November 1982 saw the birth of a new channel with a unique remit. Born out of years of lobbying by independents and enabled by the Thatcher government’s desire to break the broadcasting duopoly of the BBC and ITV, Channel 4 provided access for voices, opinions and creative work that had not previously been seen on UK television. By commissioning small independent producers, a network of regional workshops and reaching out to communities to speak directly to larger audiences, programmes with a completely different set of perspectives could be aired. The quality and originality of many of the resulting programmes would change the face of UK broadcasting – a celebration of difference and diversity that continues to have an effect on British broadcasting today.

We showcase work from the channel’s first 10 years, much of it now forgotten and ripe for reappraisal. Through the accompanying panel discussions and introductions, we contextualise the programmes’ ground-breaking significance and draw parallels with the channel’s current priorities and values. As the channel issues its latest provocation – ‘Here Comes Trouble’, a call for short films with radical ambition, the season will culminate in an address by Channel 4’s current Chief Content Officer Ian Katz.

Marcus Prince and Rod Stoneman, season programmers

Music and Youth

Channel 4 revolutionised the presentation of pop music and youth programmes. Join the cast and creatives of shows like The Tube to discover how.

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Channel 4: Comedy discussion and Q&A + The Comic Strip Presents: Five Go Mad in Dorset

The Channel broke the mould of television comedy, creating new stars in the process.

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Channel 4’s TV Drama Revolution + discussion and Q&A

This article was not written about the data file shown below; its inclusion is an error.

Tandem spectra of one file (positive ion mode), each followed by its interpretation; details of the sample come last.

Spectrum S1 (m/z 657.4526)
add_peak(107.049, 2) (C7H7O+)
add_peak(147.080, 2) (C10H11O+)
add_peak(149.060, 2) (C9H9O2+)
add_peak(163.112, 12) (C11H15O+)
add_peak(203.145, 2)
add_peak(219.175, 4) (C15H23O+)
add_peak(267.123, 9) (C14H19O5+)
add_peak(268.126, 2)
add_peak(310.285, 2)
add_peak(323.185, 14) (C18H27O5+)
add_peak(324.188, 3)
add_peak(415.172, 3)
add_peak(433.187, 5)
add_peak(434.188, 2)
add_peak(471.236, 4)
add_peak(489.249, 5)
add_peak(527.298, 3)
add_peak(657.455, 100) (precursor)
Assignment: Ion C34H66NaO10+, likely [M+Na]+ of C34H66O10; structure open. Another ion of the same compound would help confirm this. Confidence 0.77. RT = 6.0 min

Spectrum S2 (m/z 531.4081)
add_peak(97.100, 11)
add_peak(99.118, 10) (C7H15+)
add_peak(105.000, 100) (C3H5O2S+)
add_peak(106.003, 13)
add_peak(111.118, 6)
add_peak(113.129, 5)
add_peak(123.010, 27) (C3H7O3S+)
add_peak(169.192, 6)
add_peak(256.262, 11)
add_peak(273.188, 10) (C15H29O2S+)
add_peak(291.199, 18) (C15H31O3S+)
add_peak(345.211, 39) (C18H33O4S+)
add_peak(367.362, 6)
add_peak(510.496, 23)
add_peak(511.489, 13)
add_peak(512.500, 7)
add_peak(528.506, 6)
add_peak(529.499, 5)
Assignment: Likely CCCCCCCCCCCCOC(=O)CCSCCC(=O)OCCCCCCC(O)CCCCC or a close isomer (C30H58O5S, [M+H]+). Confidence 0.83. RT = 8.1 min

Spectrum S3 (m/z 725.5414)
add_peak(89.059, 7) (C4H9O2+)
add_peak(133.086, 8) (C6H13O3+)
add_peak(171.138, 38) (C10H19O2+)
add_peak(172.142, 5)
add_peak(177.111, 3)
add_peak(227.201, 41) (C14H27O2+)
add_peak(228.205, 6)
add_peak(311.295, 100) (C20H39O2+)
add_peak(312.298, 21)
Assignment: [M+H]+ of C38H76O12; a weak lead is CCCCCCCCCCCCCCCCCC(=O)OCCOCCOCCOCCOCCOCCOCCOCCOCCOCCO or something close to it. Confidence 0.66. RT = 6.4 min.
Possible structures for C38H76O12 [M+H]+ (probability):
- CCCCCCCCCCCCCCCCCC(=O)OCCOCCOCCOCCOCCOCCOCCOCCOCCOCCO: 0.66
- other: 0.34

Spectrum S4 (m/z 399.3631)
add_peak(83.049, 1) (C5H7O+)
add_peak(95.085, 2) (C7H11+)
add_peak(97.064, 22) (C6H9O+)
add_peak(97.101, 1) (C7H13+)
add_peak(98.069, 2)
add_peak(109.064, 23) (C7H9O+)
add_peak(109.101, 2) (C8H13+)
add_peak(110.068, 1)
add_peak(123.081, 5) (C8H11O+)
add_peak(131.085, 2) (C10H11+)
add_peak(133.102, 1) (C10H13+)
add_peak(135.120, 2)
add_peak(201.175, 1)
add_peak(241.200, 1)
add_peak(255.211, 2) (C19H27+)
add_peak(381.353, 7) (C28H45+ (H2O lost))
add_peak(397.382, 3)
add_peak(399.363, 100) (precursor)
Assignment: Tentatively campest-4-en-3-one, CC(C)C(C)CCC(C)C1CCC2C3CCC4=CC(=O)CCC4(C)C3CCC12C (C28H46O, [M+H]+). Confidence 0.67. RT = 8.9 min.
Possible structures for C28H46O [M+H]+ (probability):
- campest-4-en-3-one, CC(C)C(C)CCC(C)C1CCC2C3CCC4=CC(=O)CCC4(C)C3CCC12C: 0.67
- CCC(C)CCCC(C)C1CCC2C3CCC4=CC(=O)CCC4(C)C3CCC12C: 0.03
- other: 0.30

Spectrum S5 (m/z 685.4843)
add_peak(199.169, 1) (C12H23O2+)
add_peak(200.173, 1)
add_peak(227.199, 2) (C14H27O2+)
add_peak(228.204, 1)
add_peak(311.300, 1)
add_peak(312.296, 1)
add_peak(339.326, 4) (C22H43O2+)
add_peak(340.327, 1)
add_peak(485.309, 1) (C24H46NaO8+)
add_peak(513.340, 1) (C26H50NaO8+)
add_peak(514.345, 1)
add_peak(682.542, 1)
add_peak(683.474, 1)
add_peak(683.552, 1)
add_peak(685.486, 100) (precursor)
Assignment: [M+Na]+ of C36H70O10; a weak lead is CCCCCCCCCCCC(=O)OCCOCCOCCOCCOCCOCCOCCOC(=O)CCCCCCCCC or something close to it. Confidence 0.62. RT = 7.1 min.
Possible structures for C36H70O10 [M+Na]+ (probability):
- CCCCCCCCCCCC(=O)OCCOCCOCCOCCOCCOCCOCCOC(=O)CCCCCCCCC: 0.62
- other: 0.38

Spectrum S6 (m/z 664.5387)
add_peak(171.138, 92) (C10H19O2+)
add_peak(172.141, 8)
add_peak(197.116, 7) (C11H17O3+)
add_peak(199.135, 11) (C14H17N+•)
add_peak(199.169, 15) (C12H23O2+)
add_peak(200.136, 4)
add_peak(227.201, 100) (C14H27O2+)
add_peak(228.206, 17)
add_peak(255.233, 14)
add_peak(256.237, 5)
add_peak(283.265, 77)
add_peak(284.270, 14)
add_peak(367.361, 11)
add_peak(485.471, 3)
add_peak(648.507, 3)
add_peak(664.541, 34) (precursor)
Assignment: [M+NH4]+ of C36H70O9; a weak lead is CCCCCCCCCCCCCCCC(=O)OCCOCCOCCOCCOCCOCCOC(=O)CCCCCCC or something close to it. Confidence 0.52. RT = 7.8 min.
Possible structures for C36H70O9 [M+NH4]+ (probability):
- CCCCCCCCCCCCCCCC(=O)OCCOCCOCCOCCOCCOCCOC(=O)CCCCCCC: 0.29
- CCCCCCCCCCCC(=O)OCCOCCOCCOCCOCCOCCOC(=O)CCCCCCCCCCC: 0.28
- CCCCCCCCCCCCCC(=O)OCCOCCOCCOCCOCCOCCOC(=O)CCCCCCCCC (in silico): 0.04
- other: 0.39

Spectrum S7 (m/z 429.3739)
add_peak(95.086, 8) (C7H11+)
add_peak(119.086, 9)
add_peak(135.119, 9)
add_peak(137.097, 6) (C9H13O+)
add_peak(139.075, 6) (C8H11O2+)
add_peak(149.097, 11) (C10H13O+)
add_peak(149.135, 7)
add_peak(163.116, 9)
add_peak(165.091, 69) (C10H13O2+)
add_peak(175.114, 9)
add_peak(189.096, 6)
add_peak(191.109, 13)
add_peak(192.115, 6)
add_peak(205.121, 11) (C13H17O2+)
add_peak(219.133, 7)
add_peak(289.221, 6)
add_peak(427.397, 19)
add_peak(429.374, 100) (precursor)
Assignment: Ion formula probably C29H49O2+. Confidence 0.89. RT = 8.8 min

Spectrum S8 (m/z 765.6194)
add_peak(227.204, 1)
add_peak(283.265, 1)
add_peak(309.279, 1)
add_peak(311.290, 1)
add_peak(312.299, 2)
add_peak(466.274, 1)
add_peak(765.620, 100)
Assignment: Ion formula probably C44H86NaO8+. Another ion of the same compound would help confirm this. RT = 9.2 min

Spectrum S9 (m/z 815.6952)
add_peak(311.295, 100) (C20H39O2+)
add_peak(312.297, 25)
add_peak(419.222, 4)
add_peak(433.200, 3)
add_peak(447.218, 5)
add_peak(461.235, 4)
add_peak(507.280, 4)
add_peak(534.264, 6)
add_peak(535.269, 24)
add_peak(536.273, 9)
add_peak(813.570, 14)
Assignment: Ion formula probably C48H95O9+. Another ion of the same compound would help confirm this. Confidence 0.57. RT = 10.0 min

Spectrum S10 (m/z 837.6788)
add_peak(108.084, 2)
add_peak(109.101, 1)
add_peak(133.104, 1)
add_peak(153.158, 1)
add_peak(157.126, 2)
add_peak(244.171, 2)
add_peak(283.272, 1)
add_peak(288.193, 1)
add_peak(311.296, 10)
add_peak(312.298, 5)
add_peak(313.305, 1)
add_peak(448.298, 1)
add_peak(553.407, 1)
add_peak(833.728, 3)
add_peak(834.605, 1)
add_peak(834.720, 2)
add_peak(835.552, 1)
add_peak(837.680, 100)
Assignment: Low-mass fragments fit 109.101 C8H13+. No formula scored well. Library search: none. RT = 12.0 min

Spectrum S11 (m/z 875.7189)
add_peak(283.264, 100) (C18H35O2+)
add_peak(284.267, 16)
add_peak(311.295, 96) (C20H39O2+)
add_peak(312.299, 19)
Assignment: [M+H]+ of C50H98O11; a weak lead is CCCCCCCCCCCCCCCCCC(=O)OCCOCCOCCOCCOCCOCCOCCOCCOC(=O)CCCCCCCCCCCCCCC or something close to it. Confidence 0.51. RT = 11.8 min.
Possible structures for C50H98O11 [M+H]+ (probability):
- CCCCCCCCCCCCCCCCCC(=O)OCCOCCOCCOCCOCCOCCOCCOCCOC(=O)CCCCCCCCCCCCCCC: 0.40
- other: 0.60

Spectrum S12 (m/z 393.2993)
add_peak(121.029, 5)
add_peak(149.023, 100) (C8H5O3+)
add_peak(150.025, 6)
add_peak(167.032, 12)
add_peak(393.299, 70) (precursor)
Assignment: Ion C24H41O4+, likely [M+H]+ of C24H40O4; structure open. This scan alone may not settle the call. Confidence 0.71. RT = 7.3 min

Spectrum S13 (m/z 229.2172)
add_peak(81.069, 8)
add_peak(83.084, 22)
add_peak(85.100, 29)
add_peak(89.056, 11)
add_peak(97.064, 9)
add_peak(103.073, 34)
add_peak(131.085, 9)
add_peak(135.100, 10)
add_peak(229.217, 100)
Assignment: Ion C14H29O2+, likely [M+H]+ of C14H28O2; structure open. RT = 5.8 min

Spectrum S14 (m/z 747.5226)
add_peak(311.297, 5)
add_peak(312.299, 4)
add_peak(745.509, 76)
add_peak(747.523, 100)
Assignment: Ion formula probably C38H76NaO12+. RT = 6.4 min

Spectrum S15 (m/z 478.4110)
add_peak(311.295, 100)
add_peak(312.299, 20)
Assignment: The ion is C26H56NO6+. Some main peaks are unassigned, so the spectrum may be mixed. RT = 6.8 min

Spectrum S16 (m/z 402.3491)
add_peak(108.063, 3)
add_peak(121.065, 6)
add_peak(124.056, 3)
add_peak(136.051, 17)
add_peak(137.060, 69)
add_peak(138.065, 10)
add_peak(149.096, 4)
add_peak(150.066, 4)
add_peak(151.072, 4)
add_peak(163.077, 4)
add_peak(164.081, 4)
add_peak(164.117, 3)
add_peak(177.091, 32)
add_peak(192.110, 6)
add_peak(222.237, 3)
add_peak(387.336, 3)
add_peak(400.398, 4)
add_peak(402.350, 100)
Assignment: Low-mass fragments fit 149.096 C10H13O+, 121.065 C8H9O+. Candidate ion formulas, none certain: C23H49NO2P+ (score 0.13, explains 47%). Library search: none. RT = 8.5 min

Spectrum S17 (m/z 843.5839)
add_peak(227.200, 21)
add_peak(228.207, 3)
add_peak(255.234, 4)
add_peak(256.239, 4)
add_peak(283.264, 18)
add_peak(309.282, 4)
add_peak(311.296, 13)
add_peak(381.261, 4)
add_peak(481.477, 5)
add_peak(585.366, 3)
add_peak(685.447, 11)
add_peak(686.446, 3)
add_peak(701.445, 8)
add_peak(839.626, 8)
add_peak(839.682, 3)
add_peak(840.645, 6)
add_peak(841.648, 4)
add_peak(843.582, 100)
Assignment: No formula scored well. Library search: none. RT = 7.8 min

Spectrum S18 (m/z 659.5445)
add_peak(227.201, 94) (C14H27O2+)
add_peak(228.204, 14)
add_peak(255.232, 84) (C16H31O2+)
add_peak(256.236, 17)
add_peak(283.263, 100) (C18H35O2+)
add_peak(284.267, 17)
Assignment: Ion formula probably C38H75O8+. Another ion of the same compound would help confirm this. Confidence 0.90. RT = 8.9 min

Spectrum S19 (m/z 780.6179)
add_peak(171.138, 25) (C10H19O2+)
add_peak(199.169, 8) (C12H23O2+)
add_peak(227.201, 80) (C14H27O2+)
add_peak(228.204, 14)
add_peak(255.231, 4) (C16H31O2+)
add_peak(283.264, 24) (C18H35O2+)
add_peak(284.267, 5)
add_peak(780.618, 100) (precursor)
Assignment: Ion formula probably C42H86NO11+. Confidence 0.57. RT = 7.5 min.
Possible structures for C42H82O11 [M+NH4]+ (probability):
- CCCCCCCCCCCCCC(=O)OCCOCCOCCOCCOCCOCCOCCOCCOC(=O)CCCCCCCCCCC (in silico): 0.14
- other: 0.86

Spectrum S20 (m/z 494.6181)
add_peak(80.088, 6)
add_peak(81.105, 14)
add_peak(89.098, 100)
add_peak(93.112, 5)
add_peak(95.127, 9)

Our panel of cast and creatives discuss what makes a uniquely Channel 4 drama?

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A Very British Coup + intro by author Chris Mullin

The British establishment join forces to topple a newly elected left-wing Labour Government in one of Channel 4’s finest dramas.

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Diversity + panel discussion and Q&A with John Akromfrah

Pioneers of diversity on television discuss their ground-breaking work including a screening of the award-winning Handsworth Songs.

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Out and Proud

A warm and humorous portrait of young lesbians, and an episode from the first networked lesbian and gay 1980s TV series.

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Access / Direct Speech

Access enabled communities of interest to define and express themselves by speaking directly, shifting the balance of power and altering the processes of mediation previously brought by ‘television professionals’.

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Channel 4: The Television Revolution

Members of the original Channel 4 Commissioning teams tell the inside story of how a revolution in broadcasting was created.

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The new channel began by “saying the unsayable”; here we look at just a few examples.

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Who Needs Channel 4? with Channel 4 Chief Content Officer Ian Katz

Chief Content Officer Ian Katz discusses his priorities for the channel with some of the channel’s major stars.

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Channel 4: Then and Now

A two-day conference exploring the historical, cultural, social and political importance of the channel.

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See our Preview of Channel 4’s Don’t Hug Me I’m Scared.

Explore thousands of titles from across Channel 4’s history in our free Mediatheque at BFI Southbank.

Regional screenings and events will be taking place at these venues across the UK: Arnolfini, Bristol; Filmhouse Edinburgh; Queen’s Film Theatre, Belfast; Y Drwm, National Library of Wales, Aberystwyth. Check back here for updates.